The ongoing political crisis affecting large parts of the DRC will continue to weigh on household consumption and foreign aid, slowing growth in the non-mining economy.
This is the view of BMI Research – a unit of the Fitch Group
While an acceleration in mining sector production will boost headline growth, even despite the challenging political climate, growth will remain well below potential.
While headline growth in Democratic Republic of Congo (DRC) will accelerate in the coming quarters, gains will not be equally share across the economy.
Household consumption will remain under severe pressure due to elevated political risk.
Increasing rural violence is driving the dis placement of large numbers of civilians, while President Joseph Kabila’s unwillingness to step down and organise national elections will likely trigger foreign donors to withhold aid, limiting government capital projects.
The large mining sector will act as a bright spot for DRC, especially copper and cobalt production, with several large projects coming online in 2018 and 2019.
Indeed, this underpins our forecast for real GDP growth to come in at 2.8% and 5% in 2018 and 2019 from an estimated 2.9% in 2017.
However, while mining will offer a boos t to headline growth, it remains far below DRC’s potential.
Moreover, the risks are skewed to the downs ide, especially should violence spill over into the still relatively quiet province of Katanga, one of DRC’s major mining region.
Political risk to weigh on consumption and aid
The ongoing political crisis in DRC will offer persistent economic headwinds in the coming quarters, weighing especially on household consumption.
President Kabila’s term was initially due to end in December 2016, but the leader has been unwilling to step down from his role. This has sparked increasing civil unrest in urban centres and mounting insurgencies in DRC’s eastern provinces.
The social turmoil has already led to the displacement of large numbers of civilians in the eastern and central regions of the country.
Indeed, already around three million people have been dis placed by the violence since mid-2016.
The dislocations and economic disruptions stemming from the ongoing unrest will both disrupt the flow of goods throughout the country and reduce consumer demand for these goods.
This will only be exacerbated by a pullback in government aid. Grants amount to around 8.2% of total revenues, however the recent political crisis has soured relations between DRC and many of its largest donors.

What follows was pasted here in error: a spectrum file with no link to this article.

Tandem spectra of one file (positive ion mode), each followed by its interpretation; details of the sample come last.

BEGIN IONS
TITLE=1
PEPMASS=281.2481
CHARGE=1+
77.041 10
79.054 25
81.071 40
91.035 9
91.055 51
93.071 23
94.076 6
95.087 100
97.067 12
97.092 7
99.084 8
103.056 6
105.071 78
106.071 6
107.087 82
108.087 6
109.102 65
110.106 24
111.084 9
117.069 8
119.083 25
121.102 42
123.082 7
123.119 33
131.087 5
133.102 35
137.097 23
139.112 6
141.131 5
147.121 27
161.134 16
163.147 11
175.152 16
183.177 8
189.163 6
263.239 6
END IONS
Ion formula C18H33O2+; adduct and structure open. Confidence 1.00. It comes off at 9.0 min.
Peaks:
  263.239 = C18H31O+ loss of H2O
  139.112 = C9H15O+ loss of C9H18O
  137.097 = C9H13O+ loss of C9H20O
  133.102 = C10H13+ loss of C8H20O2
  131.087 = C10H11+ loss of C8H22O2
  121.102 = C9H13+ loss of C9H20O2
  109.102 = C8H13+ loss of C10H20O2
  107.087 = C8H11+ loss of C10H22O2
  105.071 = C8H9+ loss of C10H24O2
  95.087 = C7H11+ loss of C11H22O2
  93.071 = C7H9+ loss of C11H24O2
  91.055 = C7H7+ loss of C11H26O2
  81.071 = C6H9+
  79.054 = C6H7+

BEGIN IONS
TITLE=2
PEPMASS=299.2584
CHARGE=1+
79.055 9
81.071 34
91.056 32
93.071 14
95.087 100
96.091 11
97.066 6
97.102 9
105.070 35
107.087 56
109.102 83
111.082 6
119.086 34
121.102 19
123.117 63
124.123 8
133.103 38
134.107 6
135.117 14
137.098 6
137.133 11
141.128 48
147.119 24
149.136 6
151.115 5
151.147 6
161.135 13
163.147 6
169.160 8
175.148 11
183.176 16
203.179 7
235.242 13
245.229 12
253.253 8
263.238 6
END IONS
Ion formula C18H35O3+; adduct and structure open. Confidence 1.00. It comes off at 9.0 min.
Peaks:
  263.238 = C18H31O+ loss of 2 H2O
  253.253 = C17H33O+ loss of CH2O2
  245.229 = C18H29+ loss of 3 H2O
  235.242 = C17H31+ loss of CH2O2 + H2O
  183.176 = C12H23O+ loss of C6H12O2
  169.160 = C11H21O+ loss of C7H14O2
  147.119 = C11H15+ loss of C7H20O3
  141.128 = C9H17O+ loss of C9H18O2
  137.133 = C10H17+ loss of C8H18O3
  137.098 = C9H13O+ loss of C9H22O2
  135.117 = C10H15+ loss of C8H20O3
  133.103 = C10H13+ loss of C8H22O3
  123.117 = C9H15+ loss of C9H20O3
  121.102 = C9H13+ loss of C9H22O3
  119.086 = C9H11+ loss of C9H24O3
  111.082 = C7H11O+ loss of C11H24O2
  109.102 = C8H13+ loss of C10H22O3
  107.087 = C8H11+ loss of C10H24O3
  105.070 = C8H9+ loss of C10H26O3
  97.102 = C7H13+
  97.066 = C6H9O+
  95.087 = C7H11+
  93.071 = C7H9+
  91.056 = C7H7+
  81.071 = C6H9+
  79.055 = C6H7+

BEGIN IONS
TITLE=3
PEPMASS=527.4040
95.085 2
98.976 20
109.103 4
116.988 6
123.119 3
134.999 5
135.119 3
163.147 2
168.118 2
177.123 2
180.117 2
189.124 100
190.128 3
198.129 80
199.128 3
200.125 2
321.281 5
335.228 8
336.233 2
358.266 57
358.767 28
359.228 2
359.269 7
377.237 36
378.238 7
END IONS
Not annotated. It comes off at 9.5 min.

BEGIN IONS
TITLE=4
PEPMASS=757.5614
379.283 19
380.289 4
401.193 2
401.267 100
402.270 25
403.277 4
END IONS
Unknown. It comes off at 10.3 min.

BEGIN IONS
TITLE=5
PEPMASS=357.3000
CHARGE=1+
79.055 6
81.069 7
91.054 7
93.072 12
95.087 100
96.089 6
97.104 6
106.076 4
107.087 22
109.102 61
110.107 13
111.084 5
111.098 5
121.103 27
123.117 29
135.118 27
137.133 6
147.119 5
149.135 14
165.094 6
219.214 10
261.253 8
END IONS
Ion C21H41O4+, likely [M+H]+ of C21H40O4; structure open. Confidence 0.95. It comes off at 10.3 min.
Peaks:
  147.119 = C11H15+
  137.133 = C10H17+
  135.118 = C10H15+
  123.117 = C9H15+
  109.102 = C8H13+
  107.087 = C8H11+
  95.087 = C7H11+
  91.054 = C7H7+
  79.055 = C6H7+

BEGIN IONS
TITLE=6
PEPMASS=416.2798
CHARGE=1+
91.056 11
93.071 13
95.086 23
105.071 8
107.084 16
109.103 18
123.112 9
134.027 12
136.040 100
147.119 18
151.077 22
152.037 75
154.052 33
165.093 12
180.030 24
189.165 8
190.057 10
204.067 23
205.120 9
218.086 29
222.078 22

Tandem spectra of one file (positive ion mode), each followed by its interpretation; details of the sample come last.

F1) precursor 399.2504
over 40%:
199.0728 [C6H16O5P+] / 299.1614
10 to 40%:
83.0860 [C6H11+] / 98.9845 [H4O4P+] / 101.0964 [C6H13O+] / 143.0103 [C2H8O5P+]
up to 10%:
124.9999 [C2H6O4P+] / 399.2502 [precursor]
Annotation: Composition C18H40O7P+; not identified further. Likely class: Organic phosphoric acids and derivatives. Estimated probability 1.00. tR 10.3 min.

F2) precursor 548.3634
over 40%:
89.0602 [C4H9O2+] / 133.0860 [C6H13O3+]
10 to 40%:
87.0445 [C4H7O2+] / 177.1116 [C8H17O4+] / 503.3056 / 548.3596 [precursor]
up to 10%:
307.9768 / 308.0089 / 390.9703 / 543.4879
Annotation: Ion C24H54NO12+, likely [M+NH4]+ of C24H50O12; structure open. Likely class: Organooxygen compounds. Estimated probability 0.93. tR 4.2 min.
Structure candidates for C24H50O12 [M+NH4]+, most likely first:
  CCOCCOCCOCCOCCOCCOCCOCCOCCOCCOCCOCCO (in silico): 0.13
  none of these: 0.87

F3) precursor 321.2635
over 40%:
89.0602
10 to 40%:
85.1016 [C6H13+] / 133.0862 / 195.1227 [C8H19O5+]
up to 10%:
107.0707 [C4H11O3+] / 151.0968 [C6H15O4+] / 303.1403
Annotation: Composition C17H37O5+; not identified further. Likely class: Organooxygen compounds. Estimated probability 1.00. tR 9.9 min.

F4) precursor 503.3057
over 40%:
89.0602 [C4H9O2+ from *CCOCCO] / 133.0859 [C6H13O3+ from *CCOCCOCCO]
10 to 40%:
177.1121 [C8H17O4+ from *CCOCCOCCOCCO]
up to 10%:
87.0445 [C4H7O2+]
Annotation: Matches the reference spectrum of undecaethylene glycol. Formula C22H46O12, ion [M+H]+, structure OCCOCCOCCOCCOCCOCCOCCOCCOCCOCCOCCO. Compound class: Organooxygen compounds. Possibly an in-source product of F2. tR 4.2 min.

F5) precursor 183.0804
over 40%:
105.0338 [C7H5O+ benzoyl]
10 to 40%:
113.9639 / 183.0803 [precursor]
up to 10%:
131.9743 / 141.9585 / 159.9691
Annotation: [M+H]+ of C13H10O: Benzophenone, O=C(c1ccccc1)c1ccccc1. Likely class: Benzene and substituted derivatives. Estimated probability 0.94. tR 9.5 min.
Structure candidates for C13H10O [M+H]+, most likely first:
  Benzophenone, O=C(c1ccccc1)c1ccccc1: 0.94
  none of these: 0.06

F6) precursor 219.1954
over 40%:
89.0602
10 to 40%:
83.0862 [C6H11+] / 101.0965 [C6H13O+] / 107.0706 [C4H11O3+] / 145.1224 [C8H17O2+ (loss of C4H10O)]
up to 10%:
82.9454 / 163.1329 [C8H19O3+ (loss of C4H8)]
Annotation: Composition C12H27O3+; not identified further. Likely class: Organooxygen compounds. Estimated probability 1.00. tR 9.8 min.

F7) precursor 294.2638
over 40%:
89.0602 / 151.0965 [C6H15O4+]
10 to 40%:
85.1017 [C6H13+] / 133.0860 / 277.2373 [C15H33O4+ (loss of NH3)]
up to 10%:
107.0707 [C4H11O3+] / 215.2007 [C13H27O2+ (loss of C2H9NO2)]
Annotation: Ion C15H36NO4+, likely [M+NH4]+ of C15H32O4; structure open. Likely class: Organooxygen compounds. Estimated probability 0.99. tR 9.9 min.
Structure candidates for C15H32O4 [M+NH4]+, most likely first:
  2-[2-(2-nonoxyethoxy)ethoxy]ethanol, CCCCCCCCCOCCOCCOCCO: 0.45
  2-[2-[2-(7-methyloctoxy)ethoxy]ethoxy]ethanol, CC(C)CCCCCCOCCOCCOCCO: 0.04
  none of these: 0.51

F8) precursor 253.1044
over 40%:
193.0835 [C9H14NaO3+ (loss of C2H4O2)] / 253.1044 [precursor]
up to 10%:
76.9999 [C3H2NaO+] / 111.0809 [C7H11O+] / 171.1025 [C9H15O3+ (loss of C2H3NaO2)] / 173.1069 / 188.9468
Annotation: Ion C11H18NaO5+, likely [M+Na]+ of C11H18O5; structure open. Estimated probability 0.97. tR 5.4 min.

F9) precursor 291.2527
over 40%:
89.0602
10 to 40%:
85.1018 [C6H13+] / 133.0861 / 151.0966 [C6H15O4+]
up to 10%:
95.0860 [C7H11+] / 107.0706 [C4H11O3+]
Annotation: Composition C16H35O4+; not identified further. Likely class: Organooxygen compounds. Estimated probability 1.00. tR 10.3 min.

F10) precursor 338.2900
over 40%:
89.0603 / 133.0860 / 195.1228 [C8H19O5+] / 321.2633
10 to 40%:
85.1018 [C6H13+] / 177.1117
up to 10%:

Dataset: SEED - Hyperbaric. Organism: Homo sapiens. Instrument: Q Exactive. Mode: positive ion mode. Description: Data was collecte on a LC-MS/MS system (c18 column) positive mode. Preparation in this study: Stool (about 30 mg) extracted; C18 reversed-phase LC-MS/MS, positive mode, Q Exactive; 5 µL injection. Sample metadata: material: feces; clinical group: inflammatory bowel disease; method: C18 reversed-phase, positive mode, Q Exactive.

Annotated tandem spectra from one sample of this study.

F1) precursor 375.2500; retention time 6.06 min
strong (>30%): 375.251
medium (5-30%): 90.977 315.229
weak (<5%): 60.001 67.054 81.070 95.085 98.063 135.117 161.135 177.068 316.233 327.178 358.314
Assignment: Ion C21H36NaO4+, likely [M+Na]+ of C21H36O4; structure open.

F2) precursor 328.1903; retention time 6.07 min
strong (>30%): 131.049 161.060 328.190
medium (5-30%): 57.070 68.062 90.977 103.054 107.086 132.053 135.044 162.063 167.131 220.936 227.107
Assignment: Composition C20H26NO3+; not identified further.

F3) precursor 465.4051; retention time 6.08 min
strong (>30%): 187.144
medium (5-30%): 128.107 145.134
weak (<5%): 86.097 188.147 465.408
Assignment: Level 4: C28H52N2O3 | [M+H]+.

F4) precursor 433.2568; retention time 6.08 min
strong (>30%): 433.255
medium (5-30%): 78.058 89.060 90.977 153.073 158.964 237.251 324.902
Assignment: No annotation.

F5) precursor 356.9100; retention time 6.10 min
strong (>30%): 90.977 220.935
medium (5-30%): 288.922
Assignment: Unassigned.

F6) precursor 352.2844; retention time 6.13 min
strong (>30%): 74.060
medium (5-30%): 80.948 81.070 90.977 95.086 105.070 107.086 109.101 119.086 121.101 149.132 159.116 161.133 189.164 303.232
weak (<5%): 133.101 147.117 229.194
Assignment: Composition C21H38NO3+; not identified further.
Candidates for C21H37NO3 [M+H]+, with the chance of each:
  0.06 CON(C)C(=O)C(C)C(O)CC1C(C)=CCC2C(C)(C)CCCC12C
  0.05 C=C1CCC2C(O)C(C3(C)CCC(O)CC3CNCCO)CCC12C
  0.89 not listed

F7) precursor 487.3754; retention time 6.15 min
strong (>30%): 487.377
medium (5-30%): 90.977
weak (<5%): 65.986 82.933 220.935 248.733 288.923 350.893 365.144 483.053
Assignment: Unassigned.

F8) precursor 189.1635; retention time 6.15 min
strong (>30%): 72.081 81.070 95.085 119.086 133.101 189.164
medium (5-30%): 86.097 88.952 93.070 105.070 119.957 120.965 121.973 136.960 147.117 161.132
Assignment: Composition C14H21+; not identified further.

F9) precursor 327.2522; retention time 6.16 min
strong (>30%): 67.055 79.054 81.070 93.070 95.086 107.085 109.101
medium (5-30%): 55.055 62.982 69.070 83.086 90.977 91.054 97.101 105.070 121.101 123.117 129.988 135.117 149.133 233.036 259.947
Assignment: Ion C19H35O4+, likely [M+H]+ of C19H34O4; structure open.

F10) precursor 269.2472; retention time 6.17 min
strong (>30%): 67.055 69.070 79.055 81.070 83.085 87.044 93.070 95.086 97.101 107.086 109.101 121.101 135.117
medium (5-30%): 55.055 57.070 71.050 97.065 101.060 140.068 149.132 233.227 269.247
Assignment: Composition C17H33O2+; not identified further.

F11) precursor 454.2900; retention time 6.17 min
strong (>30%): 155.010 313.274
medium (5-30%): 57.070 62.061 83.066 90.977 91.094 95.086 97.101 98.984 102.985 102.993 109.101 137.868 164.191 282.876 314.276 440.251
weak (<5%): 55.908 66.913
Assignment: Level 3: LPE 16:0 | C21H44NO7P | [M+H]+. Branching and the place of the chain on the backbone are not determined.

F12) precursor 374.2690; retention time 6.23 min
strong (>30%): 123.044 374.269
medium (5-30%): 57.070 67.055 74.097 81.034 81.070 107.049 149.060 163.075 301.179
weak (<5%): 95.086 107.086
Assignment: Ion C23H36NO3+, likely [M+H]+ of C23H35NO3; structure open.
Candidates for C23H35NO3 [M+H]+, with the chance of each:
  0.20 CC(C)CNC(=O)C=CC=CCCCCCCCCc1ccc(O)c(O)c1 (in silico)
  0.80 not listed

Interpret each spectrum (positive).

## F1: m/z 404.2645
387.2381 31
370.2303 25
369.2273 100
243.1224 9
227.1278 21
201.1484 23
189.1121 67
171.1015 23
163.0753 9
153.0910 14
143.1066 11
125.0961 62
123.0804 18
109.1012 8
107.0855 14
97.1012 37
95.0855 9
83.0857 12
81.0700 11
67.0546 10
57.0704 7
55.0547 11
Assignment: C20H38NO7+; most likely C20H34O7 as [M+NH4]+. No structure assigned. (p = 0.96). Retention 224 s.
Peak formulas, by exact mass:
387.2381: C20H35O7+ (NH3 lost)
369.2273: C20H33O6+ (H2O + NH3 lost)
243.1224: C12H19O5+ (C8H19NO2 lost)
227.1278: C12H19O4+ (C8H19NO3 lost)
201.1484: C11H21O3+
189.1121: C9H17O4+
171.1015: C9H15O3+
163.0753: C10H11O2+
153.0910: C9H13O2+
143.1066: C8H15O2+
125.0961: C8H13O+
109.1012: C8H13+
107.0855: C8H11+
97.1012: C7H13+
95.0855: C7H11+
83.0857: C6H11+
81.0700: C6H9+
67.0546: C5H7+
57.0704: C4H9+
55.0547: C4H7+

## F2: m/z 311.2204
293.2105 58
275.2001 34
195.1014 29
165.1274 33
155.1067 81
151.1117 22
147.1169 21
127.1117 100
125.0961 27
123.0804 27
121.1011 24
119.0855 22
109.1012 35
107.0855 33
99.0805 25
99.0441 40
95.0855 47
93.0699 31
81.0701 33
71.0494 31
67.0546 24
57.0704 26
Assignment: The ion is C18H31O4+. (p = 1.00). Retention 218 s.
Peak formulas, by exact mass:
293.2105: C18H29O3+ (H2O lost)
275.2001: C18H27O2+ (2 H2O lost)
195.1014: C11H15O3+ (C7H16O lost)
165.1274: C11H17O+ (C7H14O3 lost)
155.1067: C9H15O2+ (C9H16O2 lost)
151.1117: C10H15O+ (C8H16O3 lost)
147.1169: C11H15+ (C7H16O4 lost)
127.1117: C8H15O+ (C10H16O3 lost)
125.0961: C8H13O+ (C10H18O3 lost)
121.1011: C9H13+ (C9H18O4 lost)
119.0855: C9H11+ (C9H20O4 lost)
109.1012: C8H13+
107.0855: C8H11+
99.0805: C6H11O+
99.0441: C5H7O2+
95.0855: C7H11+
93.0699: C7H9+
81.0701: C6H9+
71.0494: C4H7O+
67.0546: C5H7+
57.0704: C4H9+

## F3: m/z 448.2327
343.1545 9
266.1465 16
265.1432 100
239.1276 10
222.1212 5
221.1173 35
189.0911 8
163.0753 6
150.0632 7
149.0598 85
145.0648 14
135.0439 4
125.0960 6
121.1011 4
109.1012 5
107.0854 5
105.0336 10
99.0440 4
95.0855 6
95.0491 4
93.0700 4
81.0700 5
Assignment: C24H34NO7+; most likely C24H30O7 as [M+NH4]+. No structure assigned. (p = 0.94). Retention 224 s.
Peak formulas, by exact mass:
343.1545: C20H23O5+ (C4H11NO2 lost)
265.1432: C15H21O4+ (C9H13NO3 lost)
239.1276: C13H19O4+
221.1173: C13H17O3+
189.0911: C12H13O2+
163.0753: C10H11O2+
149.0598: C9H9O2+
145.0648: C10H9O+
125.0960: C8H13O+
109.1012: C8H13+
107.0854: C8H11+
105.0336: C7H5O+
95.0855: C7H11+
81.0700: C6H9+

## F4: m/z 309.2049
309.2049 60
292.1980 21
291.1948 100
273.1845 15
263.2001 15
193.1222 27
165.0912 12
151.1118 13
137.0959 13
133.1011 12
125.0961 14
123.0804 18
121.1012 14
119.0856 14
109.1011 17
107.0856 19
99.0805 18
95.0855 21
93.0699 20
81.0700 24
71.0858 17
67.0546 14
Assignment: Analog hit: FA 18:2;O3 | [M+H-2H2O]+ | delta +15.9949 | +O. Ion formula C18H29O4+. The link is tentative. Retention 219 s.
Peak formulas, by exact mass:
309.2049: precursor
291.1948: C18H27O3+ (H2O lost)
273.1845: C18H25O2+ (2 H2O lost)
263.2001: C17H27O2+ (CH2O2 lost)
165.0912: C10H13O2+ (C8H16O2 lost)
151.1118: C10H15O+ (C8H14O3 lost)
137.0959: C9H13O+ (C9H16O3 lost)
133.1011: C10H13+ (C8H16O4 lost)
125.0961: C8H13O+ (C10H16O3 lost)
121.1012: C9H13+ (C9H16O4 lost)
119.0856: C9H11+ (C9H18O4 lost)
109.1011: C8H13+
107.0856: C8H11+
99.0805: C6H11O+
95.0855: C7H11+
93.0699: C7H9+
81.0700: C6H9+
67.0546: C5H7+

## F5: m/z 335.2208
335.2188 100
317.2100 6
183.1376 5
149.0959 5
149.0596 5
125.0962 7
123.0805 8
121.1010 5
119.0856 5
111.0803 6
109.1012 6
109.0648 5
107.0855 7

We see significant risks that donor countries will reduce or withhold aid due to disagreements with Kabila and given limited alternative sources of financing, this is most likely to translate into a pullback by the government in capital spending.
Mining sector will offer crucial tailwinds…
While much of the economy is poised to remain in the doldrums, mining sector activity is likely to be a bright spot for the DRC, offering crucial tailwinds to headline growth.
The sector is expected to receive a boost from the completion of renovation works at Glencore’s copper and cobalt-producing Katanga mine, which resumed operations in December 2017.
The mine, which is expected to become the largest source of cobalt in the world as it reaches full production in 2019, will sustain a large uptick in exports in the country, contributing to stronger economic activity going forward.
Moreover, technological improvements at Randgold’s Kibali mine will also sustain solid growth in domestic gold production during the next two years.
The Africa-focused gold producer announced that works on automation in the mine’s material handling system, which have been recently completed, will increase production by 22% by the end of this year.
Crucially, DRC not only benefits from a significant natural resource base and rising commodity prices – which we believe are boosting the development of its cobalt and copper – but its mining sector is relatively shielded from the wider instability in the country due to the geographic location of many of the projects.
Indeed, most mining production sites are localised in the south of the country (Katanga province), while insurgencies are mostly concentrated in the Centre and the North-East regions (North and South Kivu provinces).
Moreover, strong security forces from mining producers are able to protect mine sites from insurgents.
…But violence poses downside risks
That said, the risks to our bright view on the mining sector – and thus our view that headline growth will accelerate – are significant.
While we believe Congolese mining sector will be insulated from the social and political unrest in the country insurgencies in the North and Eastern part of DRC could spill over to Katanga province if the situation deteriorates further.
As government security forces become increasingly stretched attempting to contain uprisings in urban centres, we believe the roughly 70 rebel groups that are active within DRC will be able to operate with greater freedom, and capitalise on public dis content to secure new recruits.
While not our core view, should we see these groups increase their influence and power to the Southern parts of the country, potential seizures of key mining production sites will deter investors’ sentiment and disrupt mining sector activity, deteriorating DRC’s economic outlook.